According to a 2013 pilot study by the Observatoire des sciences et des technologies (OST), about 42% of EC publications are OA. That sits in the middle of the range of the six most productive (in terms of number of publications) science-based departments and agencies.

For context, based on a study by Science-Metrix completed in 2013, about 43% of peer-reviewed papers published world-wide between 2008 and 2011 are OA. The study also notes that OA levels tend to differ by scientific field; OA papers are most common in general S&T (64%), biomedical research (61%) and biology (57%). In comparison, about 45% of papers in earth and environmental sciences worldwide are OA. So, overall, EC and other federal departments are in step with the international science community in terms of OA.

Figure 6: Proportion of Open Access federal publications, 2011-2012

Proportion of Open Access federal publications, 2011-2012 (See long description below)

Description of Figure 6

Proportion of Open Access federal publications, 2011-2012. Overall, EC and other federal departments (Natural Resources Canada, Agriculture and Agri-Food Canada, Fisheries and Oceans Canada, National Research Council of Canada, Health Canada) are in step with the international science community in terms of OA (about half).

 

Source: Observatoire des sciences et des technologies, Web of Science (2013)

A follow-up OST study focused specifically on EC, examining all of the Department’s publications from 2010-2012. Through this more comprehensive assessment, it was determined that nearly half (49%) of EC’s publications from those years are OA.

The assessment also examined the journals in which EC work was published, cataloguing how those journals offered Open Access to the articles they published, and sorting journals into four categories:

  • GoldFootnote 1 journals make all their articles OA through their own repositories, either free of charge or through a publication fee paid by the authors, called an “article processing charge” (APC);
  • Green journals achieve OA by allowing authors to self-archive their articles, usually through a disciplinary, institutional or personal repository;
  • Hybrid journals give authors the option to either pay an APC in exchange for immediate OA to their article through journal repositories, or distribute the article for free through journal repositories after a predetermined embargo period;
  • Red journals offer none of the above.

As shown in figure 7, about 12% of EC’s publications are in Gold journals. Although 37% of EC’s publications are published in Green journals, only about half of those articles (18%) are available online free of charge through an external archive. Articles in Hybrid journals make up the largest portion of EC’s publications (49%) and about one third of EC papers published in that category (18%) are freely available (either because the author paid the fee, or because the embargo period had elapsed).

Data is not available for previous levels of Open Access as this was not included in the assessment of EC R&D conducted in 2009. In future reports, these findings can provide an important baseline against which to gauge ongoing efforts to promote transparency at EC.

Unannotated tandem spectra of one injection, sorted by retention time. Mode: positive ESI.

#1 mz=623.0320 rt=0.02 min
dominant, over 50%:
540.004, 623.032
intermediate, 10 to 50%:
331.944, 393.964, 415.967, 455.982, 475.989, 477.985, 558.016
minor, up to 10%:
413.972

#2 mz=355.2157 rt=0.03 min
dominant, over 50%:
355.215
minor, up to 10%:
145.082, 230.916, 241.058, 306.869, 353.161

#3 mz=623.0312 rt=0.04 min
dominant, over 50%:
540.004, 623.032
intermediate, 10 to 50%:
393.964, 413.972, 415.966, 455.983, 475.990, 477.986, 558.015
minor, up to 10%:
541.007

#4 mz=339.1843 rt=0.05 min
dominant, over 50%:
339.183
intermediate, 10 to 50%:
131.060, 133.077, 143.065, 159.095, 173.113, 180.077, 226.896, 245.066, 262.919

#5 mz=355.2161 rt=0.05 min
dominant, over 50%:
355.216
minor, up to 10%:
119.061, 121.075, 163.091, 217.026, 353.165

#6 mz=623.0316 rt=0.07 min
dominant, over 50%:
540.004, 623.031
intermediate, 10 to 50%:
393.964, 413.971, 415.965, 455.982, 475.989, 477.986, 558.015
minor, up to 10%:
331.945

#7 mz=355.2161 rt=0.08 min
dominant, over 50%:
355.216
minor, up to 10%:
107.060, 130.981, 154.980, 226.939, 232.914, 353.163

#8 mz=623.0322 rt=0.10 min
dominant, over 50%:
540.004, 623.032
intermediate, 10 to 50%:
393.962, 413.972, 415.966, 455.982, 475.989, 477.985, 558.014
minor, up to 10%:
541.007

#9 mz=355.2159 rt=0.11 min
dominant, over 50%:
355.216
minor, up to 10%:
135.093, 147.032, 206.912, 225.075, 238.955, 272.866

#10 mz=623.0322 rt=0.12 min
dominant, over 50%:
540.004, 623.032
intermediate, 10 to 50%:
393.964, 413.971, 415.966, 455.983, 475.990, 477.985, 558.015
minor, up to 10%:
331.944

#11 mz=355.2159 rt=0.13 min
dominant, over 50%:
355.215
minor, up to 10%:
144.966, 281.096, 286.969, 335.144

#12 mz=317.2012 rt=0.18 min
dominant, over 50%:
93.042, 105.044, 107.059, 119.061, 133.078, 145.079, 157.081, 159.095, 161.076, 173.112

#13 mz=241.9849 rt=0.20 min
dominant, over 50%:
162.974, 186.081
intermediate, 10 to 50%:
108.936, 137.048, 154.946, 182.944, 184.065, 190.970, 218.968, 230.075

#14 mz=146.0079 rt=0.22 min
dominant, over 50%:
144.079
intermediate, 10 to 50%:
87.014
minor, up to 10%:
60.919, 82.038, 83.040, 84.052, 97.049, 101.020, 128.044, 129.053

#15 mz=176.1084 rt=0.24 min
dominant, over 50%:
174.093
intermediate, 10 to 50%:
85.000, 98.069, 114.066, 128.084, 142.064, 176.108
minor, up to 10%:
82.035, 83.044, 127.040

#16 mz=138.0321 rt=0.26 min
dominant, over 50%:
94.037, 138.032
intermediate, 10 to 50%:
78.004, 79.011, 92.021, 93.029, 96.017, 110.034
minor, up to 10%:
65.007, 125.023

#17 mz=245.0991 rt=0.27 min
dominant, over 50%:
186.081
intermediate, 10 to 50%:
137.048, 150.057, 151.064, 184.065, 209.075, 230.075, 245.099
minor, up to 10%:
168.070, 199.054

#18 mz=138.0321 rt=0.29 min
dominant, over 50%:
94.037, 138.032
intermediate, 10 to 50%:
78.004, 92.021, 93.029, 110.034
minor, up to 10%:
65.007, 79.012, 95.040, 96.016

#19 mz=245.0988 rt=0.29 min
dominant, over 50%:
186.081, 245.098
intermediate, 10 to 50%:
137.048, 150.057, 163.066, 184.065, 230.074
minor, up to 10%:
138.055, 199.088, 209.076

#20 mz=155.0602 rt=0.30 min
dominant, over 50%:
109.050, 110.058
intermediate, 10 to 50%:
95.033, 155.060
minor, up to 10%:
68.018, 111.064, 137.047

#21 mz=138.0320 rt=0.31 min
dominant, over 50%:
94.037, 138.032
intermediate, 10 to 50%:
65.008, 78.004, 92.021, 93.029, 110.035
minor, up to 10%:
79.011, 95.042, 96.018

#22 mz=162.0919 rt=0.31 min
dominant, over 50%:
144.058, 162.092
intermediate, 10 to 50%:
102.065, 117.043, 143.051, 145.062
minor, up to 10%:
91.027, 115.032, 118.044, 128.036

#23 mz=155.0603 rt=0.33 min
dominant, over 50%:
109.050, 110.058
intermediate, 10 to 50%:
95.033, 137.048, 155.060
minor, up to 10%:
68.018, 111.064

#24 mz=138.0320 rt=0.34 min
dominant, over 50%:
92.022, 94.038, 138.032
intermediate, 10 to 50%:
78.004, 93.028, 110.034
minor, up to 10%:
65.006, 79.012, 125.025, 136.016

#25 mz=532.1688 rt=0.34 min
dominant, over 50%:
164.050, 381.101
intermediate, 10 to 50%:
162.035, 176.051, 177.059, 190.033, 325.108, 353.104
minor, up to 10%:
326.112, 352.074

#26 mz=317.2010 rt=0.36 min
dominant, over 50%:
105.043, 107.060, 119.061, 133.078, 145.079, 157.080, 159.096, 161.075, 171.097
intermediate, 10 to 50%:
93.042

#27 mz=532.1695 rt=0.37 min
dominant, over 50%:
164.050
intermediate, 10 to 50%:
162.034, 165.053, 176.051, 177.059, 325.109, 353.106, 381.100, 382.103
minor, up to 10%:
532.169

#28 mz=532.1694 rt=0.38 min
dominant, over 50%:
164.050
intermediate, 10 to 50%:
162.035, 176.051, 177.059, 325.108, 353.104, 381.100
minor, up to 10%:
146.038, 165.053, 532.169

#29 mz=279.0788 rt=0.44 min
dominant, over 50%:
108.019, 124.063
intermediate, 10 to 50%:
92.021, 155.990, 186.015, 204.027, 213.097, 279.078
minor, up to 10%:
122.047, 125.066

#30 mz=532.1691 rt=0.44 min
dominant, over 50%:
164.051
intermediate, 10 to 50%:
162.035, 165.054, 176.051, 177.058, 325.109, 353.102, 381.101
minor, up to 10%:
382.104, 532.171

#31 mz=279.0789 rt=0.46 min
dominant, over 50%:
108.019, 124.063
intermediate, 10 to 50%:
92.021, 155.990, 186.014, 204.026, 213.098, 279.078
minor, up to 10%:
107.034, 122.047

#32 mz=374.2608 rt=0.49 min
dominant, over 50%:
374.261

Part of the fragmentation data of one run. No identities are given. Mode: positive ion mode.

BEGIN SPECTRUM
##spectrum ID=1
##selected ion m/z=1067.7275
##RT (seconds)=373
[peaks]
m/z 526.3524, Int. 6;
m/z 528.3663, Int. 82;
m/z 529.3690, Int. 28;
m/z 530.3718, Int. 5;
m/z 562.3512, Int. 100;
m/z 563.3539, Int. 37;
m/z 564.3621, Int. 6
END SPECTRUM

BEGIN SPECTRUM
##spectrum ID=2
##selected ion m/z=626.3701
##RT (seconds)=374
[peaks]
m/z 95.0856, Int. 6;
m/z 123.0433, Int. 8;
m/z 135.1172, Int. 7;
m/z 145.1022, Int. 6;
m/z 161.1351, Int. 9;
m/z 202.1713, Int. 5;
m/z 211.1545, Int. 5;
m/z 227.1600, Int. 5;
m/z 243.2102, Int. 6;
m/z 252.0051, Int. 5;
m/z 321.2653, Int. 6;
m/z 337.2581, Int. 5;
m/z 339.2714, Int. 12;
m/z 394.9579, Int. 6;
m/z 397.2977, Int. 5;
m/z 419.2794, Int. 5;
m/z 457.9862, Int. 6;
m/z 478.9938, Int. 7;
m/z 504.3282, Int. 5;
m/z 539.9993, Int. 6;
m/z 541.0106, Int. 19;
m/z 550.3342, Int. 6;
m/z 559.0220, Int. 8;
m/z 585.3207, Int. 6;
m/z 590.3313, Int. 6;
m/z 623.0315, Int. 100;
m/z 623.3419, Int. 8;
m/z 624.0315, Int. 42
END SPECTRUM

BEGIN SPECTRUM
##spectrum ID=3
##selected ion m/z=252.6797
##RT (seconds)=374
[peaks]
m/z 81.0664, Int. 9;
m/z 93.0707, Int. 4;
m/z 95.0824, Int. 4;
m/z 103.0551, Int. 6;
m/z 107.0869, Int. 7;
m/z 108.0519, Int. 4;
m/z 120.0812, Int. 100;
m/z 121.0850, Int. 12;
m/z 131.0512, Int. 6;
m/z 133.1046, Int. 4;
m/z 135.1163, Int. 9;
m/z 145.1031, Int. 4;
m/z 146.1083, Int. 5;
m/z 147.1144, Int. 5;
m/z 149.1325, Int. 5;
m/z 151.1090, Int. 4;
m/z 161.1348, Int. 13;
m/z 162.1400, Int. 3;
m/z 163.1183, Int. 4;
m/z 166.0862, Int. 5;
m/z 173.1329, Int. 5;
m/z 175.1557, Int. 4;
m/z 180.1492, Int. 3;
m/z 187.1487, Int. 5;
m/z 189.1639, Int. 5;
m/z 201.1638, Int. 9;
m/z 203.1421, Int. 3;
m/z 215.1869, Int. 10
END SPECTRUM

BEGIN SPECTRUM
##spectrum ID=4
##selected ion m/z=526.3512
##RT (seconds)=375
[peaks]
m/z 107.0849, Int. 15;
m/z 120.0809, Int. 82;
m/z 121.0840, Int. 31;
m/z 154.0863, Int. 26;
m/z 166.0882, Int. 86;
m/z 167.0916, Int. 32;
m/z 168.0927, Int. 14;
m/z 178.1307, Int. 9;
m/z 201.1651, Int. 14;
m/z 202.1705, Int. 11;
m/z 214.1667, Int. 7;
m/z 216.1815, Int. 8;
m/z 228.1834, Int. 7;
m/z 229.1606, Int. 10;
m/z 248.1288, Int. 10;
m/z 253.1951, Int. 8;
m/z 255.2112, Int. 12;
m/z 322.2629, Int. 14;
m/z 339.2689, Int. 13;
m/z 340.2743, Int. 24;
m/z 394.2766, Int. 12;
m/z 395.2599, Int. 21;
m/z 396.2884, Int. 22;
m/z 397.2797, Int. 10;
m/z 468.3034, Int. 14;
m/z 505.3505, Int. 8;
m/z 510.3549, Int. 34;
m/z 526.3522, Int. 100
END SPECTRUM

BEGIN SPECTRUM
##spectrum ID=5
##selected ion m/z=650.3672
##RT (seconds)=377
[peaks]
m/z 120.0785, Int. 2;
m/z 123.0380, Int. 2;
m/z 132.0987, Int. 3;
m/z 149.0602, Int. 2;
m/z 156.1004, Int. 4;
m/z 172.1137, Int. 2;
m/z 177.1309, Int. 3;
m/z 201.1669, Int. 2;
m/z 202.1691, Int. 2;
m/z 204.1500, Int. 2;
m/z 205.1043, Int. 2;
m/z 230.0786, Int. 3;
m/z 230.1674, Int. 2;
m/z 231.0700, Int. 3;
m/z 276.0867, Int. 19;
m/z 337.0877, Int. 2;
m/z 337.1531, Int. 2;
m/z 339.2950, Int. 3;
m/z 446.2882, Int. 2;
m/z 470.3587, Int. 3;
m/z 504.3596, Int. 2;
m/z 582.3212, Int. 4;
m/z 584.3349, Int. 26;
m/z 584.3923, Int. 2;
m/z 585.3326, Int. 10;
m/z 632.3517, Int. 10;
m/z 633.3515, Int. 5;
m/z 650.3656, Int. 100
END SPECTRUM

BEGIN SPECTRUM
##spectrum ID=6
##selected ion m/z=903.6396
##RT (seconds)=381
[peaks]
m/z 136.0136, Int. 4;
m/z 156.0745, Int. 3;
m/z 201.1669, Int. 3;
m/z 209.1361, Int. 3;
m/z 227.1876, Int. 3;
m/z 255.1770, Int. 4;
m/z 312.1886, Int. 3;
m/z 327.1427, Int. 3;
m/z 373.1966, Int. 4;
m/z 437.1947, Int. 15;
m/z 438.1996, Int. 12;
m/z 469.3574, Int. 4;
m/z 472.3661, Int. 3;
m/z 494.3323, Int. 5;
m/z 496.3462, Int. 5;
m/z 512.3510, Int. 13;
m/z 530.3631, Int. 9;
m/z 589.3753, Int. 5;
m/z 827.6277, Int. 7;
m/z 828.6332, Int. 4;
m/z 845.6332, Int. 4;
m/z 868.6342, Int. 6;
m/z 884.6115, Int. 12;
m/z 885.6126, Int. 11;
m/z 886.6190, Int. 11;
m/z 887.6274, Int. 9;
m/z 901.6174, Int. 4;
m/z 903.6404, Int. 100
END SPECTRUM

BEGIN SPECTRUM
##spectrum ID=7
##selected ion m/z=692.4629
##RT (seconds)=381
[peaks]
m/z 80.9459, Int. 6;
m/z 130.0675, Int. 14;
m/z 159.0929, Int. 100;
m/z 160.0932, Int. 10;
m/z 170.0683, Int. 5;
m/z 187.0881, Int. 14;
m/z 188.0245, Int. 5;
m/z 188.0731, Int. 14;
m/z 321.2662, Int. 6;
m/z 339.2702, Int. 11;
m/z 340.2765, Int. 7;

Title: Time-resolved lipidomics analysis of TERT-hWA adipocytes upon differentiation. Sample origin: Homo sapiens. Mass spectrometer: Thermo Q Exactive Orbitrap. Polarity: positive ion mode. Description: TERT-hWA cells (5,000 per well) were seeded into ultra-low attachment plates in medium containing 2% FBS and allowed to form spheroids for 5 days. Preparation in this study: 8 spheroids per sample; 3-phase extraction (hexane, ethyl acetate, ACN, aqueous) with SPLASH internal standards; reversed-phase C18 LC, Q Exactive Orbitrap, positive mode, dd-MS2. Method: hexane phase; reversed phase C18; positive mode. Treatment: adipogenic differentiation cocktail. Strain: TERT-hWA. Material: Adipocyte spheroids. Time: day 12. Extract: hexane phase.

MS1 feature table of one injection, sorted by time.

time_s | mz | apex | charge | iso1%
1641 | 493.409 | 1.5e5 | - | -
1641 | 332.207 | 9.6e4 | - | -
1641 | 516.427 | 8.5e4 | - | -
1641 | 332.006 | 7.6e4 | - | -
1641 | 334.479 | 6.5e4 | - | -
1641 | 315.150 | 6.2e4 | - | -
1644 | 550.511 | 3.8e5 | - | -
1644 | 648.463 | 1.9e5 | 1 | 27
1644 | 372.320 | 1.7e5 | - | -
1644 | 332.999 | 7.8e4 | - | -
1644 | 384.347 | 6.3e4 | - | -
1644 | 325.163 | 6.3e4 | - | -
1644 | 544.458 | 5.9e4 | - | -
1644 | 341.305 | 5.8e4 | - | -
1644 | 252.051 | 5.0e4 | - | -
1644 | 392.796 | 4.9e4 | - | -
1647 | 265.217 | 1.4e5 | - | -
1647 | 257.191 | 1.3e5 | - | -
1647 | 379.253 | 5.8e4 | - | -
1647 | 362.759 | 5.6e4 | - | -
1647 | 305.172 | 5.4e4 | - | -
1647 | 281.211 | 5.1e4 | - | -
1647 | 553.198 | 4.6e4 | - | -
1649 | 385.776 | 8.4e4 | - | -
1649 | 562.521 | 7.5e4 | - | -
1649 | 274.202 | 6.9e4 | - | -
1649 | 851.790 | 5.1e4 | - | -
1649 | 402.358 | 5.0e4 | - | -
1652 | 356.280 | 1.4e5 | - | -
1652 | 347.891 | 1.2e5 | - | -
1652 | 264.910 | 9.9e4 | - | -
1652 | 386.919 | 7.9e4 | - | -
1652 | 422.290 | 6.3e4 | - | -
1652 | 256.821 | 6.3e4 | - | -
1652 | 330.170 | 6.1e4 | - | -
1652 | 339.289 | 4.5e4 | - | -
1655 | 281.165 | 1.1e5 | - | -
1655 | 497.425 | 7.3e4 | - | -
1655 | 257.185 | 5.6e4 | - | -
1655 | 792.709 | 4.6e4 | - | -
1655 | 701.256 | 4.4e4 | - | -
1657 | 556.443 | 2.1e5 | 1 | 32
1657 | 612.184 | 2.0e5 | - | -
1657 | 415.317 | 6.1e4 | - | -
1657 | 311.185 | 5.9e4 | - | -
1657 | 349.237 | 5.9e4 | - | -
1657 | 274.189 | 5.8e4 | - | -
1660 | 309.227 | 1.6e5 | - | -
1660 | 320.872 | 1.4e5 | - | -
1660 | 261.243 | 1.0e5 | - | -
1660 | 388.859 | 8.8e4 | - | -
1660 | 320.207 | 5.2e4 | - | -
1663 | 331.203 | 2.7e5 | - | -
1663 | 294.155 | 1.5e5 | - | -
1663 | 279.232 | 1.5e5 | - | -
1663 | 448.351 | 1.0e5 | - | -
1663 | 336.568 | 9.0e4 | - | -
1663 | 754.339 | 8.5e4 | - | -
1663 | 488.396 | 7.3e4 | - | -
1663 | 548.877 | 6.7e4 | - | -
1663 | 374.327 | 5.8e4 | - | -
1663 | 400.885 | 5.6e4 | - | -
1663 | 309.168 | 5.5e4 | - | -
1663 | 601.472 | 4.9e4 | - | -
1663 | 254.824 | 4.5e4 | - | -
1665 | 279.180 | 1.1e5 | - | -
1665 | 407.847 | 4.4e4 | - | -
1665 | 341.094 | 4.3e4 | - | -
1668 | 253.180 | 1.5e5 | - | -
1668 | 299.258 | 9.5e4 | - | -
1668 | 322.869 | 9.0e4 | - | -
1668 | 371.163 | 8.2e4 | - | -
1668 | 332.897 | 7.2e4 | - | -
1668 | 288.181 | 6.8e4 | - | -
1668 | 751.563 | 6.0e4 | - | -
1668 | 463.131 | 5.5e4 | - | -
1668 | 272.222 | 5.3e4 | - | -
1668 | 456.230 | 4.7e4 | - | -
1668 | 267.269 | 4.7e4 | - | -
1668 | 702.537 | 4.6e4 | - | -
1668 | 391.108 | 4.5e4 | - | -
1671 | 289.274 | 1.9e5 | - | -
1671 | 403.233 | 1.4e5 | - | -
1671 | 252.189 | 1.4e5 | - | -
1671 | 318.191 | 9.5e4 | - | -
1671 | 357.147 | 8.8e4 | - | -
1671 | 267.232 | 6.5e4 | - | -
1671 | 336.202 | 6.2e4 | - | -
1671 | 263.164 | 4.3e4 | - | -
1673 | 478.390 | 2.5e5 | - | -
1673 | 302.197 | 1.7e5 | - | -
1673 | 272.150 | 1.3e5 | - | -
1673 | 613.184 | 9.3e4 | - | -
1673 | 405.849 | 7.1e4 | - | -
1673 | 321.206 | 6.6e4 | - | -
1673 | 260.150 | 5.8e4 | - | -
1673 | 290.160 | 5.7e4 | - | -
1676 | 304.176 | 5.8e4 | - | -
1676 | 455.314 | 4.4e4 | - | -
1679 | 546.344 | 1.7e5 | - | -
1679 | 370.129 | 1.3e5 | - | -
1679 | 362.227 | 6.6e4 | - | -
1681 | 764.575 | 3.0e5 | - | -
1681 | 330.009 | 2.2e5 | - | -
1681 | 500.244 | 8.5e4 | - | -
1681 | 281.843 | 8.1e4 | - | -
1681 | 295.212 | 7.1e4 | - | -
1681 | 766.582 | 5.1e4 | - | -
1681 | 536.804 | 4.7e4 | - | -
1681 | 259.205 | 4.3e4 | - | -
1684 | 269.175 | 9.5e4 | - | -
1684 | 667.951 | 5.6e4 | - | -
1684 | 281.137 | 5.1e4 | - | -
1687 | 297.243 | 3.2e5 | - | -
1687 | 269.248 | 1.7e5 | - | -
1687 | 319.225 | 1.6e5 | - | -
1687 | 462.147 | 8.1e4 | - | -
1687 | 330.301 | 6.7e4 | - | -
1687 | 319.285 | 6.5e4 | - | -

Figure 7: Breakdown of EC publications by online availability and OA category, 2010-2012

Breakdown of EC publications by online availability and OA category, 2010-2012 (See long description below)

Description of Figure 7

As shown in figure 7, about 12% of EC’s publications are in Gold journals. Although 37% of EC’s publications are published in Green journals, only about half of those articles (18%) are available online free of charge through an external archive. Articles in Hybrid journals make up the largest portion of EC’s publications (49%) and about one third of EC papers published in that category (18%) are freely available (either because the author paid the fee, or because the embargo period had elapsed).

 

Source: Observatoire des sciences et des technologies, Web of Science (2013)

Environment Canada’s scientific datasets are increasingly being made available to employees and the public under Open Data initiatives.

With Canada’s Action Plan on Open Government 2014-16, the Government of Canada is shifting towards an environment where data and information are released openly to the public by default, while respecting privacy, security and confidentiality restrictions. The Government of Canada Open Data Portal was launched in 2011, and as of February 12, 2015, it provides online access to 244 EC datasets on topics such as greenhouse gas emissions, water quality, biodiversity, chemicals and pollution. Where possible, this content is provided in non-proprietary, machine-readable formats, to facilitate re-purposing the data for novel applications.

The Canada-Alberta Oil Sands Environmental Monitoring Information Portal is a key example of Open Data.

The Government of Canada and the Alberta Environmental Monitoring, Evaluation and Reporting Agency are collaborating to provide the public with data about the impacts of oil sands activity over an area covering some 140 000 km2, including maps of monitoring regions, details of monitoring sites and raw datasets, as well as scientific analysis and interpretation of that data. The portal was launched April 22, 2013. Its content is organized according to the themes of air, biodiversity and land disturbance, water, and wildlife.